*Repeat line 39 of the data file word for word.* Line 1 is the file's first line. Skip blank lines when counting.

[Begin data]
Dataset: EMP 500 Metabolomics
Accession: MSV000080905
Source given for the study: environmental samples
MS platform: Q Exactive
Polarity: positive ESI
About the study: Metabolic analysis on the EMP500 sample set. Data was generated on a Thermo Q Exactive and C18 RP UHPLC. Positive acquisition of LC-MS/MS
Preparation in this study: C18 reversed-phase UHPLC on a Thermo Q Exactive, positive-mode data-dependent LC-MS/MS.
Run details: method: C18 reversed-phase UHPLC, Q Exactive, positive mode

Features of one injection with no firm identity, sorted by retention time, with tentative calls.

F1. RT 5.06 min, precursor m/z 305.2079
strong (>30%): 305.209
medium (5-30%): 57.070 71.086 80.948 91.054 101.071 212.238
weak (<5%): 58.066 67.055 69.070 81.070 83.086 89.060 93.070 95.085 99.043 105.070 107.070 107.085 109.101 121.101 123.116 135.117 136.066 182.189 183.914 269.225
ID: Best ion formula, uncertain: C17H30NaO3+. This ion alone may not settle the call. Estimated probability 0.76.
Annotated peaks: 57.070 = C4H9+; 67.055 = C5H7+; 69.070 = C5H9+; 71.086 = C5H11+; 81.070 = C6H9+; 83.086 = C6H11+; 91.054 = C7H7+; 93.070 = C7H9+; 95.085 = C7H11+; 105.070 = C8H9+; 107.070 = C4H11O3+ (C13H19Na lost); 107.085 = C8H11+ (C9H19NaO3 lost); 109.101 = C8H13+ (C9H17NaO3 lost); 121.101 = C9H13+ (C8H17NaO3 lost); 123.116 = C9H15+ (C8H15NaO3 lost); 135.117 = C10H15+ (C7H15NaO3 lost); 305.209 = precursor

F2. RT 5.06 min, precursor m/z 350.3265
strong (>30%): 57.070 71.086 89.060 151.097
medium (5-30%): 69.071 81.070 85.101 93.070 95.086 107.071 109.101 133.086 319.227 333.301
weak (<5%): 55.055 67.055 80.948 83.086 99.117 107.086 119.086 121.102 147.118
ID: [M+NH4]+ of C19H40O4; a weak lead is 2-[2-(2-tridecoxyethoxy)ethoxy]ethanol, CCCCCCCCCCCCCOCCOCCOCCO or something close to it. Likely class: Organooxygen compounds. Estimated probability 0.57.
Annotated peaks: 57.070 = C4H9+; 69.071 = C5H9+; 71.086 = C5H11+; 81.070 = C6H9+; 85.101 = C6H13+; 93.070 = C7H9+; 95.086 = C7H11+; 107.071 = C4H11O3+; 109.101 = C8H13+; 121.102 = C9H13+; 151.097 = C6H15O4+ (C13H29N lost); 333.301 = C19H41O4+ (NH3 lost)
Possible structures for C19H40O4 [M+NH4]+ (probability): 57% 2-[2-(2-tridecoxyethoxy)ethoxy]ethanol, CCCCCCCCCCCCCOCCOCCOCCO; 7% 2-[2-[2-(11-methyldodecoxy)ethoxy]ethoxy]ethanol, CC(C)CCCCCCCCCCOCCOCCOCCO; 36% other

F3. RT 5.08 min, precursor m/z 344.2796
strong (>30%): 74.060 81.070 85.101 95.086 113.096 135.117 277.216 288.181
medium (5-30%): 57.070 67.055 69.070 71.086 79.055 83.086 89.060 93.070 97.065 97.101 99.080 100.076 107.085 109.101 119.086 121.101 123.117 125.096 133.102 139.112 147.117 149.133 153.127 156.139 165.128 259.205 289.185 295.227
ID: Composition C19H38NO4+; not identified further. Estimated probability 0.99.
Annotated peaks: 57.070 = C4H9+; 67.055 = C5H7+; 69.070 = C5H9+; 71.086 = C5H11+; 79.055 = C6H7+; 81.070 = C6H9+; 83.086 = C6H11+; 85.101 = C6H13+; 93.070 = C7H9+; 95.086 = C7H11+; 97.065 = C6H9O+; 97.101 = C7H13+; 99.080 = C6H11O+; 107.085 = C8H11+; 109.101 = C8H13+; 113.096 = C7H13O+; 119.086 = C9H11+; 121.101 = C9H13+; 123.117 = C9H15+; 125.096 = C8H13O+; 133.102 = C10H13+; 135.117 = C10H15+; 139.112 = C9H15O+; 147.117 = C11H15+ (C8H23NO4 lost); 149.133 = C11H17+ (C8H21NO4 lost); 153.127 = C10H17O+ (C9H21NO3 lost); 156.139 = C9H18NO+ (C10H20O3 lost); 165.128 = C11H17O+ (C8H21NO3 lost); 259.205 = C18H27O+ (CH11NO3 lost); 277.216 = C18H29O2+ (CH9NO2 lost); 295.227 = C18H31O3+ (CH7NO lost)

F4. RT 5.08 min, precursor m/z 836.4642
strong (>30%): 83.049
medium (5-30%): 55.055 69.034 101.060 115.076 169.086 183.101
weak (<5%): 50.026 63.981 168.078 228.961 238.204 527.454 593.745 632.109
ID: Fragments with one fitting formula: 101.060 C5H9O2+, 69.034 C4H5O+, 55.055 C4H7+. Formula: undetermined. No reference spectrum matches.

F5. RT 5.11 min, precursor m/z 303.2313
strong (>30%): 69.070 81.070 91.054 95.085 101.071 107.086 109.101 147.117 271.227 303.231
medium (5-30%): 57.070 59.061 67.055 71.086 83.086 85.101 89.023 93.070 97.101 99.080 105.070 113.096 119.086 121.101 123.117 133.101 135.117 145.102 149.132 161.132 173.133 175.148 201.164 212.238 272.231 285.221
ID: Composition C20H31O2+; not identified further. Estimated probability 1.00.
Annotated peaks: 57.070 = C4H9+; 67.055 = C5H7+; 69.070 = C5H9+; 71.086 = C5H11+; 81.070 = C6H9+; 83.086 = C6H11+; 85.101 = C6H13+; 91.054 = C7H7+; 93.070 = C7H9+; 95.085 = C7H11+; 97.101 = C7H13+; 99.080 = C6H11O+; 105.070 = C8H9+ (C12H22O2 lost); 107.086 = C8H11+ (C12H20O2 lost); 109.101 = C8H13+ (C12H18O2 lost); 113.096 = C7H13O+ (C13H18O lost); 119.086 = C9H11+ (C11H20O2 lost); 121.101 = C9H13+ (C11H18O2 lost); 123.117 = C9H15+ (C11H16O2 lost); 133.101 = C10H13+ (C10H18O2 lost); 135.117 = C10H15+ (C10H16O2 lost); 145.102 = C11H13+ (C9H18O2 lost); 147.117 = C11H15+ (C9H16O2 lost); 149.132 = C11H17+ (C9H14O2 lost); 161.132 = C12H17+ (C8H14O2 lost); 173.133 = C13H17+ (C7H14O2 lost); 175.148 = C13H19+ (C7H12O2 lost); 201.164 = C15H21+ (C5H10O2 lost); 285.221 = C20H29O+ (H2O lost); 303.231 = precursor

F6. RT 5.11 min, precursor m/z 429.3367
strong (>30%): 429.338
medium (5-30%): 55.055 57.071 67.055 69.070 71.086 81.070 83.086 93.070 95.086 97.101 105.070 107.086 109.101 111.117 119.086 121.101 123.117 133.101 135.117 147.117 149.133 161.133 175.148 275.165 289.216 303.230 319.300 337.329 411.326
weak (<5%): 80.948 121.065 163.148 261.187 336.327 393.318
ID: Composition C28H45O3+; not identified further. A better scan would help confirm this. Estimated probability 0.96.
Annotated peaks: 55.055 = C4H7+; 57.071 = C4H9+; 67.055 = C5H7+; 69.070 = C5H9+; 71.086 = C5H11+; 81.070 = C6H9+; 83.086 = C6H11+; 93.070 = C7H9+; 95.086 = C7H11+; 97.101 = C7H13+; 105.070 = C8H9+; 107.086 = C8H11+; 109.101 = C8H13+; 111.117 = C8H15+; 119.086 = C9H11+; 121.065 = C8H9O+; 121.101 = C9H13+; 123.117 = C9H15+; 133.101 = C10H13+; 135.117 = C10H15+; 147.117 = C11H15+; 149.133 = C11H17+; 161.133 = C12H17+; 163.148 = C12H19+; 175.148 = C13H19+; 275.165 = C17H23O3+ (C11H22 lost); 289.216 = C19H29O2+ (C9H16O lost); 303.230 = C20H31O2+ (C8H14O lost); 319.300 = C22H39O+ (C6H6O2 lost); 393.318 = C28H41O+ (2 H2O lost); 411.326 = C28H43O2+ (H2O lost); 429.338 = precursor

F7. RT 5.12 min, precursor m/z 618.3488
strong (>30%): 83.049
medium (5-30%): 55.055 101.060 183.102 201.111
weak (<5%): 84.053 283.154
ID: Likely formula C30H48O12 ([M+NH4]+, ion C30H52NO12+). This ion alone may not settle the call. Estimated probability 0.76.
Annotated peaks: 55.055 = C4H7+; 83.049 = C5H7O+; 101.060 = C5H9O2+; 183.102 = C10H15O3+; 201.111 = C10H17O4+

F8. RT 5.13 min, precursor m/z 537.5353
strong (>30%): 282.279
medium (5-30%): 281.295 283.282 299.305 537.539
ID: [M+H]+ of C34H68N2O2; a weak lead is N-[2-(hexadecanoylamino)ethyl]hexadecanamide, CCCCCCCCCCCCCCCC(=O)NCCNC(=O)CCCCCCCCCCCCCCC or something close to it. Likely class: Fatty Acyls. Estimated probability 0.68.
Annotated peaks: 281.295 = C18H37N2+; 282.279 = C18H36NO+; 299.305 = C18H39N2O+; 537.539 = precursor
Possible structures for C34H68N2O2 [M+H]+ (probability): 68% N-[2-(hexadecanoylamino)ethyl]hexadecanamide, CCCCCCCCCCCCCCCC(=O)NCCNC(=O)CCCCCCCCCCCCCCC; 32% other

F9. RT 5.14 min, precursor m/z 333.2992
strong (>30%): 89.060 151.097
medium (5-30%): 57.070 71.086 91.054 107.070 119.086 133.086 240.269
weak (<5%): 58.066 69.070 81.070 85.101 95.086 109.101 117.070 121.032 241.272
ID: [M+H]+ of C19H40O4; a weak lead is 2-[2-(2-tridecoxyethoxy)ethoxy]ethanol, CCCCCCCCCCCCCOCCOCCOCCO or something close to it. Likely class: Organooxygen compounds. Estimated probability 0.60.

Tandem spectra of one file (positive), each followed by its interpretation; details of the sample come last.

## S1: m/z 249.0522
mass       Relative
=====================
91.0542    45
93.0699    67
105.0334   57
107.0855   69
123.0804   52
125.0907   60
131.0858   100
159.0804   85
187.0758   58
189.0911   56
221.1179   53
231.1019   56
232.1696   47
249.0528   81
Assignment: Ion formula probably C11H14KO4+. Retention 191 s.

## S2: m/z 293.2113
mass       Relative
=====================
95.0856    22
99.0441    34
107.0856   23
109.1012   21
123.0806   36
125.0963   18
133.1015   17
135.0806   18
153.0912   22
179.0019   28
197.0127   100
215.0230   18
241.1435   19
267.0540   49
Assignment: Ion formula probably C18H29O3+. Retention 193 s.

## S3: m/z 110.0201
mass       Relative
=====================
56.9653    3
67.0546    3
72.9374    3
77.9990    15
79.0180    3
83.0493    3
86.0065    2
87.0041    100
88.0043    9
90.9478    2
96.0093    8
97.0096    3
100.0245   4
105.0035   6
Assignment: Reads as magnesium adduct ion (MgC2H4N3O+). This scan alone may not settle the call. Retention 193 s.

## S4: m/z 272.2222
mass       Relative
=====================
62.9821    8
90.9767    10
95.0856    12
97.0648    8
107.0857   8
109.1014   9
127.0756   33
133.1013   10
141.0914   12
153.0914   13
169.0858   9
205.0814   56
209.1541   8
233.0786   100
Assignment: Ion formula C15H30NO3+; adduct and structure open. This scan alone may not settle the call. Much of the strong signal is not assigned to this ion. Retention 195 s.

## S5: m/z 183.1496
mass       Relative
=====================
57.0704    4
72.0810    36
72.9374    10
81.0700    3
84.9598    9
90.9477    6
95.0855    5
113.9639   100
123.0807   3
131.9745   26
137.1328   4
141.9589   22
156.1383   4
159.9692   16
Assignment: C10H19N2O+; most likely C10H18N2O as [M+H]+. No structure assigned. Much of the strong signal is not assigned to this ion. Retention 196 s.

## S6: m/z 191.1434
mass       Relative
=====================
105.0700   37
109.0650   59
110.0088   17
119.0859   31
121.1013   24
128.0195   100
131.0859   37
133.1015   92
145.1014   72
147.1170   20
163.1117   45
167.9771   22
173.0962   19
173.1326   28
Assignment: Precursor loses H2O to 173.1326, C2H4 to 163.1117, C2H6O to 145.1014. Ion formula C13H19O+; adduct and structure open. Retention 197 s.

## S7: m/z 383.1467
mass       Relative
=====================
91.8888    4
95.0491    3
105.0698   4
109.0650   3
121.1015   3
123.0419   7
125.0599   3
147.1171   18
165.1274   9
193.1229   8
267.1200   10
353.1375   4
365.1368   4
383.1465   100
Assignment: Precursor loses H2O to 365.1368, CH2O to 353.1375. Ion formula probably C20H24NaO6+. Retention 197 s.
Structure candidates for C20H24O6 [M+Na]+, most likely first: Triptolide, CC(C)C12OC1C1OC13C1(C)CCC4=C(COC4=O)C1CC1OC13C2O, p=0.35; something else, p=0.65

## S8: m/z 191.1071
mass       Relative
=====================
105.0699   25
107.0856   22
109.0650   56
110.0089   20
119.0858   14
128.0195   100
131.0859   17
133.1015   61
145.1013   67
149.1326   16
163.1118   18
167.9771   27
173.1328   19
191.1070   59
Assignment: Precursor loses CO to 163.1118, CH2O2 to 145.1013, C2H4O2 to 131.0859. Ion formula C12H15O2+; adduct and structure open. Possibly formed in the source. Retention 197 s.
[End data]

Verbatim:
strong (>30%): 429.338